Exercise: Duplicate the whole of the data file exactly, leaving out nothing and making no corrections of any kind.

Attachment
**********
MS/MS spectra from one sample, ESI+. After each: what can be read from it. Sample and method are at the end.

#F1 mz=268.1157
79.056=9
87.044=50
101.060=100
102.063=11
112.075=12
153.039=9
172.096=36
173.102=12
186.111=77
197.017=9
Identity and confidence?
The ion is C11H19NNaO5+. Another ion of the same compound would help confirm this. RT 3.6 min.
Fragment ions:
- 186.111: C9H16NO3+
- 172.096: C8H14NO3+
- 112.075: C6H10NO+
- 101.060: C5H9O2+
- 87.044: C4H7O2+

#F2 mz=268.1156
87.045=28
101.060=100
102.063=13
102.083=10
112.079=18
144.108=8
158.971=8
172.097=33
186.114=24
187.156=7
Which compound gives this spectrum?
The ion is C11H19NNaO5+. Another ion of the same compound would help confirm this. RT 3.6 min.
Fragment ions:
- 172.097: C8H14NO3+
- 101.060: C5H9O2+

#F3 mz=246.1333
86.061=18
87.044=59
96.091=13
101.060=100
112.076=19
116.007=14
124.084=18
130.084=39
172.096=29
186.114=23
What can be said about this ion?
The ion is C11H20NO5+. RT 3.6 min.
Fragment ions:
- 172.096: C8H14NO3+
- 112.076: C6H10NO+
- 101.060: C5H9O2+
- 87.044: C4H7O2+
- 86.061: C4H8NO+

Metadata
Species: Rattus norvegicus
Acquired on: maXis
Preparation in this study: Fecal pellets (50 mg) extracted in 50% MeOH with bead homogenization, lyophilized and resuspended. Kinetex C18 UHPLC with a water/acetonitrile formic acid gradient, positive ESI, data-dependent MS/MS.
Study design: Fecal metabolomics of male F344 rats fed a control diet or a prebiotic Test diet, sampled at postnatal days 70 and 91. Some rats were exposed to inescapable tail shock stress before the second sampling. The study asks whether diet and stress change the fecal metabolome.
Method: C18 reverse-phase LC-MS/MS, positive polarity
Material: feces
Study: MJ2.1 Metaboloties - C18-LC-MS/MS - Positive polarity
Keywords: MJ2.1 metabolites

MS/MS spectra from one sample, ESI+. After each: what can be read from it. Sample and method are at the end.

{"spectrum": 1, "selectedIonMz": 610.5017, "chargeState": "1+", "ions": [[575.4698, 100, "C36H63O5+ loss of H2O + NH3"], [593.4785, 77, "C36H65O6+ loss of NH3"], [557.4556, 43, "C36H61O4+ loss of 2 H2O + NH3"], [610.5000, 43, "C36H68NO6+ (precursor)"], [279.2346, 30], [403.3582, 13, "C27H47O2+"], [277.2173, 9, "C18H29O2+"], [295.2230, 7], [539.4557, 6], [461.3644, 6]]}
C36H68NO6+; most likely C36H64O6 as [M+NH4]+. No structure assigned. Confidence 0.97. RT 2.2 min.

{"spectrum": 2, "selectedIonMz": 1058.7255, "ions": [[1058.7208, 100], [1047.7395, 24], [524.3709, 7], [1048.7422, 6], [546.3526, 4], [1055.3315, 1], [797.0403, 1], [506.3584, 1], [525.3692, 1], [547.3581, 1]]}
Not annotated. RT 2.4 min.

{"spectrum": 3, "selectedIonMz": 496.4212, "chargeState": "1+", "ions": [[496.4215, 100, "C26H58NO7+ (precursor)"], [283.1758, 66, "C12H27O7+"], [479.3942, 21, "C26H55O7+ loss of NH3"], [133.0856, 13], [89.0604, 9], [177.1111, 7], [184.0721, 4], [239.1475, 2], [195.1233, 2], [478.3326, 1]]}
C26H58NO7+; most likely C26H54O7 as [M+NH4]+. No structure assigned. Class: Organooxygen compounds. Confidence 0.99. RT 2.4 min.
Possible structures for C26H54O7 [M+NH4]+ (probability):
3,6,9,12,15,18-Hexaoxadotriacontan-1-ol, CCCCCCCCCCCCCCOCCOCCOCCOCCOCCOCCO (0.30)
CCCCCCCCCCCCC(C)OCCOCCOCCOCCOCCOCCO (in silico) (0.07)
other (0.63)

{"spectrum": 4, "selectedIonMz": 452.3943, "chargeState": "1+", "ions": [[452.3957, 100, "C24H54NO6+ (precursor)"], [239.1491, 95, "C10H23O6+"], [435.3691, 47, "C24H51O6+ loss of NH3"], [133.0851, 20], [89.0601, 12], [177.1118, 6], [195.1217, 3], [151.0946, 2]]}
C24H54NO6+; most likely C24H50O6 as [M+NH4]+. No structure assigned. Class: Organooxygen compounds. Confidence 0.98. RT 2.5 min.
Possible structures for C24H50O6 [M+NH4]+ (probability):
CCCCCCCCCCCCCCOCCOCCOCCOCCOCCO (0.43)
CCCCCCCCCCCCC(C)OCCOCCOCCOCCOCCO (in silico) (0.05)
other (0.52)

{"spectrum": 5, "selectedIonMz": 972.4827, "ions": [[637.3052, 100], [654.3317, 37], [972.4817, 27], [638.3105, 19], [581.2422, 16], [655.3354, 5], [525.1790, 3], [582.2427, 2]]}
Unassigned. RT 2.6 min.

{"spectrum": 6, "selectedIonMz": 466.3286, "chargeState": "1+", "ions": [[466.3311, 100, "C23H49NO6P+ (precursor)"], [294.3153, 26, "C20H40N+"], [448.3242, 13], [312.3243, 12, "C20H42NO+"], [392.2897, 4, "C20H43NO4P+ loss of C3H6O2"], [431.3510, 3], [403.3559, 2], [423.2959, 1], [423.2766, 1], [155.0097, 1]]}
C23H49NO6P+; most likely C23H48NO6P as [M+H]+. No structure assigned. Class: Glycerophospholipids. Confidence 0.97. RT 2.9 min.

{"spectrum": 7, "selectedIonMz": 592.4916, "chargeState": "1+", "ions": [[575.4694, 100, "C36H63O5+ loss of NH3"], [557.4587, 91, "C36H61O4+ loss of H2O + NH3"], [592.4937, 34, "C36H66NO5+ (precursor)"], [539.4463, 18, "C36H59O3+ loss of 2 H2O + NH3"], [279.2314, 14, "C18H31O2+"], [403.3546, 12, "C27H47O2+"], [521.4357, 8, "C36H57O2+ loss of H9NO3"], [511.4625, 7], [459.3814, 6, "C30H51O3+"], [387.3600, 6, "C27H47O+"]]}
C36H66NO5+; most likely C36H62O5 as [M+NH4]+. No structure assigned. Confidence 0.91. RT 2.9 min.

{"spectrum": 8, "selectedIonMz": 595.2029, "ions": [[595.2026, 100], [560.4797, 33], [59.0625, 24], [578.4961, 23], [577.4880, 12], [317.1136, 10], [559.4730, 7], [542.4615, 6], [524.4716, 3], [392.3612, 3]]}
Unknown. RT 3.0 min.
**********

MS/MS spectra from one sample, ESI+. After each: what can be read from it. Sample and method are at the end.

#F1 mz=268.1157
79.056=9
87.044=50
101.060=100
102.063=11
112.075=12
153.039=9
172.096=36
173.102=12
186.111=77
197.017=9
Identity and confidence?
The ion is C11H19NNaO5+. Another ion of the same compound would help confirm this. RT 3.6 min.
Fragment ions:
- 186.111: C9H16NO3+
- 172.096: C8H14NO3+
- 112.075: C6H10NO+
- 101.060: C5H9O2+
- 87.044: C4H7O2+

#F2 mz=268.1156
87.045=28
101.060=100
102.063=13
102.083=10
112.079=18
144.108=8
158.971=8
172.097=33
186.114=24
187.156=7
Which compound gives this spectrum?
The ion is C11H19NNaO5+. Another ion of the same compound would help confirm this. RT 3.6 min.
Fragment ions:
- 172.097: C8H14NO3+
- 101.060: C5H9O2+

#F3 mz=246.1333
86.061=18
87.044=59
96.091=13
101.060=100
112.076=19
116.007=14
124.084=18
130.084=39
172.096=29
186.114=23
What can be said about this ion?
The ion is C11H20NO5+. RT 3.6 min.
Fragment ions:
- 172.096: C8H14NO3+
- 112.076: C6H10NO+
- 101.060: C5H9O2+
- 87.044: C4H7O2+
- 86.061: C4H8NO+

Metadata
Species: Rattus norvegicus
Acquired on: maXis
Preparation in this study: Fecal pellets (50 mg) extracted in 50% MeOH with bead homogenization, lyophilized and resuspended. Kinetex C18 UHPLC with a water/acetonitrile formic acid gradient, positive ESI, data-dependent MS/MS.
Study design: Fecal metabolomics of male F344 rats fed a control diet or a prebiotic Test diet, sampled at postnatal days 70 and 91. Some rats were exposed to inescapable tail shock stress before the second sampling. The study asks whether diet and stress change the fecal metabolome.
Method: C18 reverse-phase LC-MS/MS, positive polarity
Material: feces
Study: MJ2.1 Metaboloties - C18-LC-MS/MS - Positive polarity
Keywords: MJ2.1 metabolites

MS/MS spectra from one sample, ESI+. After each: what can be read from it. Sample and method are at the end.

{"spectrum": 1, "selectedIonMz": 610.5017, "chargeState": "1+", "ions": [[575.4698, 100, "C36H63O5+ loss of H2O + NH3"], [593.4785, 77, "C36H65O6+ loss of NH3"], [557.4556, 43, "C36H61O4+ loss of 2 H2O + NH3"], [610.5000, 43, "C36H68NO6+ (precursor)"], [279.2346, 30], [403.3582, 13, "C27H47O2+"], [277.2173, 9, "C18H29O2+"], [295.2230, 7], [539.4557, 6], [461.3644, 6]]}
C36H68NO6+; most likely C36H64O6 as [M+NH4]+. No structure assigned. Confidence 0.97. RT 2.2 min.

{"spectrum": 2, "selectedIonMz": 1058.7255, "ions": [[1058.7208, 100], [1047.7395, 24], [524.3709, 7], [1048.7422, 6], [546.3526, 4], [1055.3315, 1], [797.0403, 1], [506.3584, 1], [525.3692, 1], [547.3581, 1]]}
Not annotated. RT 2.4 min.

{"spectrum": 3, "selectedIonMz": 496.4212, "chargeState": "1+", "ions": [[496.4215, 100, "C26H58NO7+ (precursor)"], [283.1758, 66, "C12H27O7+"], [479.3942, 21, "C26H55O7+ loss of NH3"], [133.0856, 13], [89.0604, 9], [177.1111, 7], [184.0721, 4], [239.1475, 2], [195.1233, 2], [478.3326, 1]]}
C26H58NO7+; most likely C26H54O7 as [M+NH4]+. No structure assigned. Class: Organooxygen compounds. Confidence 0.99. RT 2.4 min.
Possible structures for C26H54O7 [M+NH4]+ (probability):
3,6,9,12,15,18-Hexaoxadotriacontan-1-ol, CCCCCCCCCCCCCCOCCOCCOCCOCCOCCOCCO (0.30)
CCCCCCCCCCCCC(C)OCCOCCOCCOCCOCCOCCO (in silico) (0.07)
other (0.63)

{"spectrum": 4, "selectedIonMz": 452.3943, "chargeState": "1+", "ions": [[452.3957, 100, "C24H54NO6+ (precursor)"], [239.1491, 95, "C10H23O6+"], [435.3691, 47, "C24H51O6+ loss of NH3"], [133.0851, 20], [89.0601, 12], [177.1118, 6], [195.1217, 3], [151.0946, 2]]}
C24H54NO6+; most likely C24H50O6 as [M+NH4]+. No structure assigned. Class: Organooxygen compounds. Confidence 0.98. RT 2.5 min.
Possible structures for C24H50O6 [M+NH4]+ (probability):
CCCCCCCCCCCCCCOCCOCCOCCOCCOCCO (0.43)
CCCCCCCCCCCCC(C)OCCOCCOCCOCCOCCO (in silico) (0.05)
other (0.52)

{"spectrum": 5, "selectedIonMz": 972.4827, "ions": [[637.3052, 100], [654.3317, 37], [972.4817, 27], [638.3105, 19], [581.2422, 16], [655.3354, 5], [525.1790, 3], [582.2427, 2]]}
Unassigned. RT 2.6 min.

{"spectrum": 6, "selectedIonMz": 466.3286, "chargeState": "1+", "ions": [[466.3311, 100, "C23H49NO6P+ (precursor)"], [294.3153, 26, "C20H40N+"], [448.3242, 13], [312.3243, 12, "C20H42NO+"], [392.2897, 4, "C20H43NO4P+ loss of C3H6O2"], [431.3510, 3], [403.3559, 2], [423.2959, 1], [423.2766, 1], [155.0097, 1]]}
C23H49NO6P+; most likely C23H48NO6P as [M+H]+. No structure assigned. Class: Glycerophospholipids. Confidence 0.97. RT 2.9 min.

{"spectrum": 7, "selectedIonMz": 592.4916, "chargeState": "1+", "ions": [[575.4694, 100, "C36H63O5+ loss of NH3"], [557.4587, 91, "C36H61O4+ loss of H2O + NH3"], [592.4937, 34, "C36H66NO5+ (precursor)"], [539.4463, 18, "C36H59O3+ loss of 2 H2O + NH3"], [279.2314, 14, "C18H31O2+"], [403.3546, 12, "C27H47O2+"], [521.4357, 8, "C36H57O2+ loss of H9NO3"], [511.4625, 7], [459.3814, 6, "C30H51O3+"], [387.3600, 6, "C27H47O+"]]}
C36H66NO5+; most likely C36H62O5 as [M+NH4]+. No structure assigned. Confidence 0.91. RT 2.9 min.

{"spectrum": 8, "selectedIonMz": 595.2029, "ions": [[595.2026, 100], [560.4797, 33], [59.0625, 24], [578.4961, 23], [577.4880, 12], [317.1136, 10], [559.4730, 7], [542.4615, 6], [524.4716, 3], [392.3612, 3]]}
Unknown. RT 3.0 min.